Connection to Collier:
Virginia Collier wrote the piece "Teaching Multilingual Children", her piece discussed in a way of creating safe spaces for children with english being their second language. Her piece fits better with the "Safe Spaces" by Gerri August, because they both are arguing that the point is not to make these children who seem o be different fit in by making them like everyone else, but caring about them and making them feel as if they don't need to be like anyone but themselves. To create this environment both authors discuss how they must be very caring and welcoming leaders in these environments. In a classroom a teacher must use "Caregivers Speech" (Collier 224), as Collier would put it. This means a teacher has to speak clearly, listen intensively, be ready to repeat themselves many times nicely, and provide as a model for other children in the room. August would greatly agree with this type of speech. This creates a comfortable environment where the teacher makes it clear to treat everyone equal and nicely. August explains that we need to make those leaders and teachers allies for these student who are LGBT, or any student that feels singled out or different (August 99). That these children not only need safe spaces but safe adults and people. Collier would agree with this point. That in schools and classrooms student of different sexual orientation, or cultures need to be protected and noticed by the students, staff, and world around them.
Rich-heard Road-ree-guess = Richard Rodriguez In his memoir Aria: A Memoir of a Bilingual Childhood Richard Rodriguez discusses his struggles of coming to America with English being his second language. How all noises around him were so foreign, not just the language itself but the actual noises that come along with speaking english. The pronunciations were so exotic to him. In this memoir Richard discusses the importance of bilingual immigrants becoming assimulated with the english speaking culture in America and that immigrants should not be spirited in bilingual classrooms or schools.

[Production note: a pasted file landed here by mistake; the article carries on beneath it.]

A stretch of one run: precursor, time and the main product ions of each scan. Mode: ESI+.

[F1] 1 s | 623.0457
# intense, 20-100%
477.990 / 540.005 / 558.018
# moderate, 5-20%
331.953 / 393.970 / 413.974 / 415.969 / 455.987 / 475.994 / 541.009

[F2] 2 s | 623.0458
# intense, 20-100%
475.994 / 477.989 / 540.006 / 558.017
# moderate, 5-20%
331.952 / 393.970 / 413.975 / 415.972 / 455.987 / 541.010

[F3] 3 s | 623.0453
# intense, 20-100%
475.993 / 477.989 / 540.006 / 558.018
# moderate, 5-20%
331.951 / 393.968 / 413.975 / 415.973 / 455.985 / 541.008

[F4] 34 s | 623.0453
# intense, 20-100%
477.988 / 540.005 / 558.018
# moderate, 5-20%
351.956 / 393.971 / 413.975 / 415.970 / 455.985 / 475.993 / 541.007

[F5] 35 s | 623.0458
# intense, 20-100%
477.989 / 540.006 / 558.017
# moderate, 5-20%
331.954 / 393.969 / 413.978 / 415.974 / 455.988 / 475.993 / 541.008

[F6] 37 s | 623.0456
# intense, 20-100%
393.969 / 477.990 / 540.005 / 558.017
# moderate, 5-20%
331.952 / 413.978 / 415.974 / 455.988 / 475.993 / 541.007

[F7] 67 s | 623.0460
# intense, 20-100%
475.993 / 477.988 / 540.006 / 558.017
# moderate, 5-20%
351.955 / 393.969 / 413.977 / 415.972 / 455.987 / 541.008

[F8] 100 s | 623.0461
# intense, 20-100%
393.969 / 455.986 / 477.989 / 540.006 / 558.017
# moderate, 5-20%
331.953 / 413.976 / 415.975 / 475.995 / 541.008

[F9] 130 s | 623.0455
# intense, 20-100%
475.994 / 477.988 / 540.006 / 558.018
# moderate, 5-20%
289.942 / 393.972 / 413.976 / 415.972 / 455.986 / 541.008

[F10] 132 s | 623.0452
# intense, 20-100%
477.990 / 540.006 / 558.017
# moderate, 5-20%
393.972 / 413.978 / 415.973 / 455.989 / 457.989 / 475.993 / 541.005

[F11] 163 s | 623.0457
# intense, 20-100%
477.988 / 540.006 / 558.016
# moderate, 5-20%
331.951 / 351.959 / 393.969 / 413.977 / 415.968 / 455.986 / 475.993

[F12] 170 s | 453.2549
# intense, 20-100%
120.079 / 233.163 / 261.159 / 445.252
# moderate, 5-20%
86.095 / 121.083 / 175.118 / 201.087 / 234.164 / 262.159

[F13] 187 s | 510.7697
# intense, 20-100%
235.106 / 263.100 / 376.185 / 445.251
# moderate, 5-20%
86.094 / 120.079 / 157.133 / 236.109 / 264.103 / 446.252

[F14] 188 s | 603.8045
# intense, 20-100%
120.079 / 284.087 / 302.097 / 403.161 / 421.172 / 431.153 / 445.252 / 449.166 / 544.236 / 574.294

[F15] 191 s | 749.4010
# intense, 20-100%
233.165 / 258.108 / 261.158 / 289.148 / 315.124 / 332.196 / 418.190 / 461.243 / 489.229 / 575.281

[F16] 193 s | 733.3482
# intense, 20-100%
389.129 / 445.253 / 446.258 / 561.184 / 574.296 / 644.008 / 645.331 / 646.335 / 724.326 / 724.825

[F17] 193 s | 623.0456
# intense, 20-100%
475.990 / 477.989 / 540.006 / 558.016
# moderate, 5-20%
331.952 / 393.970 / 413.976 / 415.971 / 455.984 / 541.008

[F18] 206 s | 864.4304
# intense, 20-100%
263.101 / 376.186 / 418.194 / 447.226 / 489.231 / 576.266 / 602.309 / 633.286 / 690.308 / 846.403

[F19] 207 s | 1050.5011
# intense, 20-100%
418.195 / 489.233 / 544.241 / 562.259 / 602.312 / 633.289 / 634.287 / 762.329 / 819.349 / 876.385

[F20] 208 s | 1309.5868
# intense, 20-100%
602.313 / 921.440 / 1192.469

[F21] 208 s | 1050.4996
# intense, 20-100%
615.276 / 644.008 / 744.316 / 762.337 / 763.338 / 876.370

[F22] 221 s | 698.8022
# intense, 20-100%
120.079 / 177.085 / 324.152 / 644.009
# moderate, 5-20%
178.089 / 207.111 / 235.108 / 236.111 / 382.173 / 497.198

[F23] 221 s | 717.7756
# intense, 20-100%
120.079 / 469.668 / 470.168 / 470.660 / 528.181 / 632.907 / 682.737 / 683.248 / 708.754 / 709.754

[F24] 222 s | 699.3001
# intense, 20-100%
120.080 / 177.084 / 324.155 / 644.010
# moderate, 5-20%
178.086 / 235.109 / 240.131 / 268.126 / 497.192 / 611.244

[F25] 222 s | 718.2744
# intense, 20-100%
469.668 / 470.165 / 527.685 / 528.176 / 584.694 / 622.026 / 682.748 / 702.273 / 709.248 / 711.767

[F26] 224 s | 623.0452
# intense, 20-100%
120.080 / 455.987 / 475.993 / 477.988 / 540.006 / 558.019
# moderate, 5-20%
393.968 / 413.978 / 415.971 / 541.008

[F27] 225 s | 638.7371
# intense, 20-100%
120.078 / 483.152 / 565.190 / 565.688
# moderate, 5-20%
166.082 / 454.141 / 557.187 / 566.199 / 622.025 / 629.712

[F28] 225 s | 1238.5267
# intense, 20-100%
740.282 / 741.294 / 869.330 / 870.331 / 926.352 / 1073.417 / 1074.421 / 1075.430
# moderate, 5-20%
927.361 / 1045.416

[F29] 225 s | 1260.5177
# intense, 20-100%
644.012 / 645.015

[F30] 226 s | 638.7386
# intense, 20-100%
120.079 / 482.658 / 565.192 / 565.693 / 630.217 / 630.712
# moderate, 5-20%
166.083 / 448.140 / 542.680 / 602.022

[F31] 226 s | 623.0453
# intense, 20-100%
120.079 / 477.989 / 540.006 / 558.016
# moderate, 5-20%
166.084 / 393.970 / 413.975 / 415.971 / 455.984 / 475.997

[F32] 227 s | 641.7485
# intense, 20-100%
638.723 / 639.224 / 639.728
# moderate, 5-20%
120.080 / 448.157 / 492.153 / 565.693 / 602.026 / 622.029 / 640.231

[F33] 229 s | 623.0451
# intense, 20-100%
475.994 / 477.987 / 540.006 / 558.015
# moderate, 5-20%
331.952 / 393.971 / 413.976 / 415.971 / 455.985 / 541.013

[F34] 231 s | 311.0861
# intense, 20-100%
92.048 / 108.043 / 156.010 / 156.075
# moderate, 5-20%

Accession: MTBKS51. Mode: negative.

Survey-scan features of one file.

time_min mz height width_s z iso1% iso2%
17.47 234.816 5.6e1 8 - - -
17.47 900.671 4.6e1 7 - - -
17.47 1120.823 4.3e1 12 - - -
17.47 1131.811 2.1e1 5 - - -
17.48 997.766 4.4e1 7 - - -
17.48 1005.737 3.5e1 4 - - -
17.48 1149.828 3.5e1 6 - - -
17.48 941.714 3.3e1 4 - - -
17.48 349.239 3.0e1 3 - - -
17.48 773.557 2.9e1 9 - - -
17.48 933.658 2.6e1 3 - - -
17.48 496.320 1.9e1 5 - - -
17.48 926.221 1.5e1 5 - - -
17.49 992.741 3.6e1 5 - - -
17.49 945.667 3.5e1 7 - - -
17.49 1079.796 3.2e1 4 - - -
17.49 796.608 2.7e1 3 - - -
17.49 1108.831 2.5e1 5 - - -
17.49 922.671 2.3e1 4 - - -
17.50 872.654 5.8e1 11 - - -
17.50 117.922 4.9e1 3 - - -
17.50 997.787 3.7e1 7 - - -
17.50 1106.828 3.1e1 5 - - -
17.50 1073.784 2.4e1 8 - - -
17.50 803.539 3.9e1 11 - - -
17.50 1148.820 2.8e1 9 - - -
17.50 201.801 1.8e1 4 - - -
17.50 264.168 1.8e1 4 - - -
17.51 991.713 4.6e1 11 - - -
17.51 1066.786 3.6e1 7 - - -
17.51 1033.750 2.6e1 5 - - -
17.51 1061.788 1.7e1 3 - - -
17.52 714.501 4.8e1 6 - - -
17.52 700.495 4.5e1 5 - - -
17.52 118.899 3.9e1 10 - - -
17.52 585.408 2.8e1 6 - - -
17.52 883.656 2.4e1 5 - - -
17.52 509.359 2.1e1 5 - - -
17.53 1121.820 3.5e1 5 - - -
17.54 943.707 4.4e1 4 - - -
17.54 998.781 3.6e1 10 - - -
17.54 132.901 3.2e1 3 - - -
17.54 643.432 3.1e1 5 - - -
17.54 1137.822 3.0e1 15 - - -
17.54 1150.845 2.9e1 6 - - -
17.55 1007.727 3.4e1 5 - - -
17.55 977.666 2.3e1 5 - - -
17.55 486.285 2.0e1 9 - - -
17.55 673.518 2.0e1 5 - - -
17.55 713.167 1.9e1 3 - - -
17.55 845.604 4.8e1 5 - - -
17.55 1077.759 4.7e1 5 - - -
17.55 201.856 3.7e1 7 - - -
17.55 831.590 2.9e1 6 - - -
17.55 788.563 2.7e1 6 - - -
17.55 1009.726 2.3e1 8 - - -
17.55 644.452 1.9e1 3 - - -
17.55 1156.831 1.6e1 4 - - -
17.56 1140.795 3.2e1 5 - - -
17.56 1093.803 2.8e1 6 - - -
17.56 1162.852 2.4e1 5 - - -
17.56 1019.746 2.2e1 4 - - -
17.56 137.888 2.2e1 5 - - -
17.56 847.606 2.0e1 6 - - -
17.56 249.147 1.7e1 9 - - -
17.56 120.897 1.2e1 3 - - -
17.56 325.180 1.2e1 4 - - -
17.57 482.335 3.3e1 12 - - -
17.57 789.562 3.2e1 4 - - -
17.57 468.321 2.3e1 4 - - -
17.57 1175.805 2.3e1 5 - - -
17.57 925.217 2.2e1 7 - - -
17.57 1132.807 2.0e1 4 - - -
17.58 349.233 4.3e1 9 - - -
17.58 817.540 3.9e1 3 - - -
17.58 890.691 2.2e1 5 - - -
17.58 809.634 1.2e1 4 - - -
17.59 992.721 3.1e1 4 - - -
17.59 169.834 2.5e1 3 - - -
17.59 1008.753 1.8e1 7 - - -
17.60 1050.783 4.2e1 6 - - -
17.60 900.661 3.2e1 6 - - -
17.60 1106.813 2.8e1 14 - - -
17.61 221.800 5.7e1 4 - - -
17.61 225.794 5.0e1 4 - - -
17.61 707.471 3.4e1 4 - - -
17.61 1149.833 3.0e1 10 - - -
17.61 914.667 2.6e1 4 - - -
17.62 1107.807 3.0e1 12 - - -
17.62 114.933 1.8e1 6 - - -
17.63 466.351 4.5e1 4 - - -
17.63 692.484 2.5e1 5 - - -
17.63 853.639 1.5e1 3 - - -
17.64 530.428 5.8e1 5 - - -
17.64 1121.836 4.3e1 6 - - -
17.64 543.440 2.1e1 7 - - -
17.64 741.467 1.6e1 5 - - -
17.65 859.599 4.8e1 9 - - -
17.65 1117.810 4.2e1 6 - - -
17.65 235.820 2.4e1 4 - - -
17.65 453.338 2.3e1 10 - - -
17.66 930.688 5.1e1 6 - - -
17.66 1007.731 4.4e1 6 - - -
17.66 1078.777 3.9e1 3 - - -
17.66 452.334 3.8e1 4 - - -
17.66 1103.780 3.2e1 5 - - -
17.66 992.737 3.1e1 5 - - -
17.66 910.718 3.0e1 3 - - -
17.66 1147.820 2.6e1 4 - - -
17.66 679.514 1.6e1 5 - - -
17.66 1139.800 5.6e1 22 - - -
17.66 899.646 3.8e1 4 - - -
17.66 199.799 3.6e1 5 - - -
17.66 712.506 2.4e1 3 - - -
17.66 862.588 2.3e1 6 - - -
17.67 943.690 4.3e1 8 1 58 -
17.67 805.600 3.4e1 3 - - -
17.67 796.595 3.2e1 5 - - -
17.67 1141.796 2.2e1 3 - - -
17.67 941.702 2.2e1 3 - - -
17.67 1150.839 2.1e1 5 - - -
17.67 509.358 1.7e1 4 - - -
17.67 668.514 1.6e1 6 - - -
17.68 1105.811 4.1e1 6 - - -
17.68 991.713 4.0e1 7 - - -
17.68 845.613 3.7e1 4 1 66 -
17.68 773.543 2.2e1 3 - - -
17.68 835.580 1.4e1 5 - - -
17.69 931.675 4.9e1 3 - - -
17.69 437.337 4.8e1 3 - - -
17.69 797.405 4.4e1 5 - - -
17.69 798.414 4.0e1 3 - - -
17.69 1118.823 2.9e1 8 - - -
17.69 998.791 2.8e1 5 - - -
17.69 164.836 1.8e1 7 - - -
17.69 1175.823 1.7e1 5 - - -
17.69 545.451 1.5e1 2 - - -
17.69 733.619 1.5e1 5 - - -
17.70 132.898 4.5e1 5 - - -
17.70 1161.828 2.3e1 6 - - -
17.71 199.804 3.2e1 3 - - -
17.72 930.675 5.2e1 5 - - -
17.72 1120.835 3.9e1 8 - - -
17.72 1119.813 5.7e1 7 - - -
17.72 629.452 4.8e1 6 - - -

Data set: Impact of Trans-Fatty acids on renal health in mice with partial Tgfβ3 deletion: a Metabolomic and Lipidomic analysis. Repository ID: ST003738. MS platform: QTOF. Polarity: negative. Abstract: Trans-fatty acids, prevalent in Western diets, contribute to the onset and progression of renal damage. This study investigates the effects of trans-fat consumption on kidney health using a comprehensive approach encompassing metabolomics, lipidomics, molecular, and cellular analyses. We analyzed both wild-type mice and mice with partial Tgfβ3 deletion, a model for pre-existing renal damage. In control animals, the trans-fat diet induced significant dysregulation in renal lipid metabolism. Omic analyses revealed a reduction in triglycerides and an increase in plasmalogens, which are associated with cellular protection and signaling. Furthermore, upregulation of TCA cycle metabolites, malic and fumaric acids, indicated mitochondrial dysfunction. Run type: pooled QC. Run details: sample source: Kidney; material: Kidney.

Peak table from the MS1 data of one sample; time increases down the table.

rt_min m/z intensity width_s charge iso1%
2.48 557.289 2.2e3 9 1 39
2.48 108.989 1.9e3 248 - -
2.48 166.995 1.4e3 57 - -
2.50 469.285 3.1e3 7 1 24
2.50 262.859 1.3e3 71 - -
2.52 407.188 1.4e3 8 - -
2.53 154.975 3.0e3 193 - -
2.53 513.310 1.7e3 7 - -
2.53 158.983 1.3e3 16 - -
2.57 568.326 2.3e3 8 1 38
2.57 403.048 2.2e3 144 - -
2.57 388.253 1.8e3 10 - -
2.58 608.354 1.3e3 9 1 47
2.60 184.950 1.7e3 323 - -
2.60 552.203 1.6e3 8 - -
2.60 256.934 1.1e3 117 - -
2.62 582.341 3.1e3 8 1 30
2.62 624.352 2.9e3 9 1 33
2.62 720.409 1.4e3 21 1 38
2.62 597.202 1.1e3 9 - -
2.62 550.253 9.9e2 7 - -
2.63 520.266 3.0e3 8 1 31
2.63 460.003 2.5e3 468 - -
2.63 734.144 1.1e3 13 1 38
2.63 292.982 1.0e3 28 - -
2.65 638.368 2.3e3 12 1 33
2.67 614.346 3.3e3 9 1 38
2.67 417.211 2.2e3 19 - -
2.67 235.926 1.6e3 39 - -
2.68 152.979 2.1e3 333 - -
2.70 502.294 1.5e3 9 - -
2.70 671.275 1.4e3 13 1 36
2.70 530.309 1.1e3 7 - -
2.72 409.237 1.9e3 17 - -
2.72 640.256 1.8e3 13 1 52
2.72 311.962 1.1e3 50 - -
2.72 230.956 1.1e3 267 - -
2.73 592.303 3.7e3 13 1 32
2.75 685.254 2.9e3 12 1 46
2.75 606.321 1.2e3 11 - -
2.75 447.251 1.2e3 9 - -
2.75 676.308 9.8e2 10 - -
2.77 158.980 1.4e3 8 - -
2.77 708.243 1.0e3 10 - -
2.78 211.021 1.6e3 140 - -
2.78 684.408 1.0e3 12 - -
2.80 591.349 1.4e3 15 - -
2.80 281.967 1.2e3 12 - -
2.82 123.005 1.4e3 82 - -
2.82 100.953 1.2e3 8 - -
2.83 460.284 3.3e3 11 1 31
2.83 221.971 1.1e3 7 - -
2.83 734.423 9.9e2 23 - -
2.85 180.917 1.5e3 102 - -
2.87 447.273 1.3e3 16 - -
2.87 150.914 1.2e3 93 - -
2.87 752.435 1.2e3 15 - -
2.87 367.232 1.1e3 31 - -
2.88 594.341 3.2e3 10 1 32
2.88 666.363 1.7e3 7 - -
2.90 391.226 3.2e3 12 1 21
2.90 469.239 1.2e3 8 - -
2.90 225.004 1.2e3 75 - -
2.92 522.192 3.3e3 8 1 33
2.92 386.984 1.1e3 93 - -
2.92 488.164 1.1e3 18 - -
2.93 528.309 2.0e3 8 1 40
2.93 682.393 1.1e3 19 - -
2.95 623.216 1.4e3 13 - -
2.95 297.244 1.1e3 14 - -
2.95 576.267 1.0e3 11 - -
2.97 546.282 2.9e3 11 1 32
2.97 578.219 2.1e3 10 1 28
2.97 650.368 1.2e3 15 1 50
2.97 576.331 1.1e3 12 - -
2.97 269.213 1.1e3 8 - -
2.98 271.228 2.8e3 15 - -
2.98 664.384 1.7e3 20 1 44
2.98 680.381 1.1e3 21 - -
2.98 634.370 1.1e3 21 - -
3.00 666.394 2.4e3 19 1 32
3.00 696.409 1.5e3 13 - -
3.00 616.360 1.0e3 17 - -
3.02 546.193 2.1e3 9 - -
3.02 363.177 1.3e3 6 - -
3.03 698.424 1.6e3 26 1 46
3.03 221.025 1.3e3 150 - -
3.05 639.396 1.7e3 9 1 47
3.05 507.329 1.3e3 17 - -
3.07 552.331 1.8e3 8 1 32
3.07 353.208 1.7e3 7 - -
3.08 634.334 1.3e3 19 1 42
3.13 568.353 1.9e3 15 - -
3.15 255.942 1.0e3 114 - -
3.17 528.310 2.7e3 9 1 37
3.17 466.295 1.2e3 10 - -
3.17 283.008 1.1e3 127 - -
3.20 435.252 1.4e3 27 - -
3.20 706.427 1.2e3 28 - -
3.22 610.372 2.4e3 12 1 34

Richard argues that although many minorities struggle with the fact that they are loosing their cultures individuality, they are not recognizing that they are also loosing their public individuality. By creating the bilingual schools and teaching, Richard explains that you are taking away the chance to be part of the society and find your place and part in American society. After all you are in America so why not try and become a part of it's culture and society? Richard argues that there are two different types of individuality, "They do not seem to realize that a person is individualized in to ways. So they do not realize that, while one suffers a diminished sense of private individuality by being assimilated into public society, such assimilation makes possible the achievement of public individuality" (Rodriguez 580). That there is a separation you create with an immigrant and the public with this type of private individuality. Richard argues that once an immigrant is americanized they soon become a part of the society walking around them, instead of feeling like a foreigner walking amongst Americans. By isolating yourself from the American culture you create this loneliness as well. While your walking the streets there may be people around you, but you feel disconnected and not a part of they world. Richard argues this feeling of aloness when speaking about when he was younger in his home; that his family had no connections with any neighbors, they never had any visitors to their home other than family. He would watch kids on his street but not know their name or who they are. He also argues that he would feel alone and scared when going to the store, not understanding the pronunciations and words of the English language that everyone was speaking. Richard describes this isolation he felt because of the issue of not becoming Americanized. He argues that he could not consider himself a member of the crowd until he joined it. So he feels that the bilingual schooling is just alienating these immigrant children even more. Causing them more separation from the society and world around them.
This argument kept bringing Delpit to the front of my mind. That also one day when these children become adults and have careers, that their lack of becoming a part of our society with just hurt them more than help. It will cause "The Silenced Dialogue" (Deplit) that Deplit speaks about. Their voices won't be heard because they will not have the power. They will be completely falling under Delpit's second code of power which is "There are codes or rules for participating in power; thats is, there is a "culture of power" (Delpit 24). Meaning that there are communicative codes and rules to go by in order to gain power in any conversation. So if you have no idea what the other person is saying, or fail to answer in their culture then you are automatically giving that person the power in that conversation. I believe this is a point that Richard is arguing, that to be heard in society you need to become a part of that society's culture.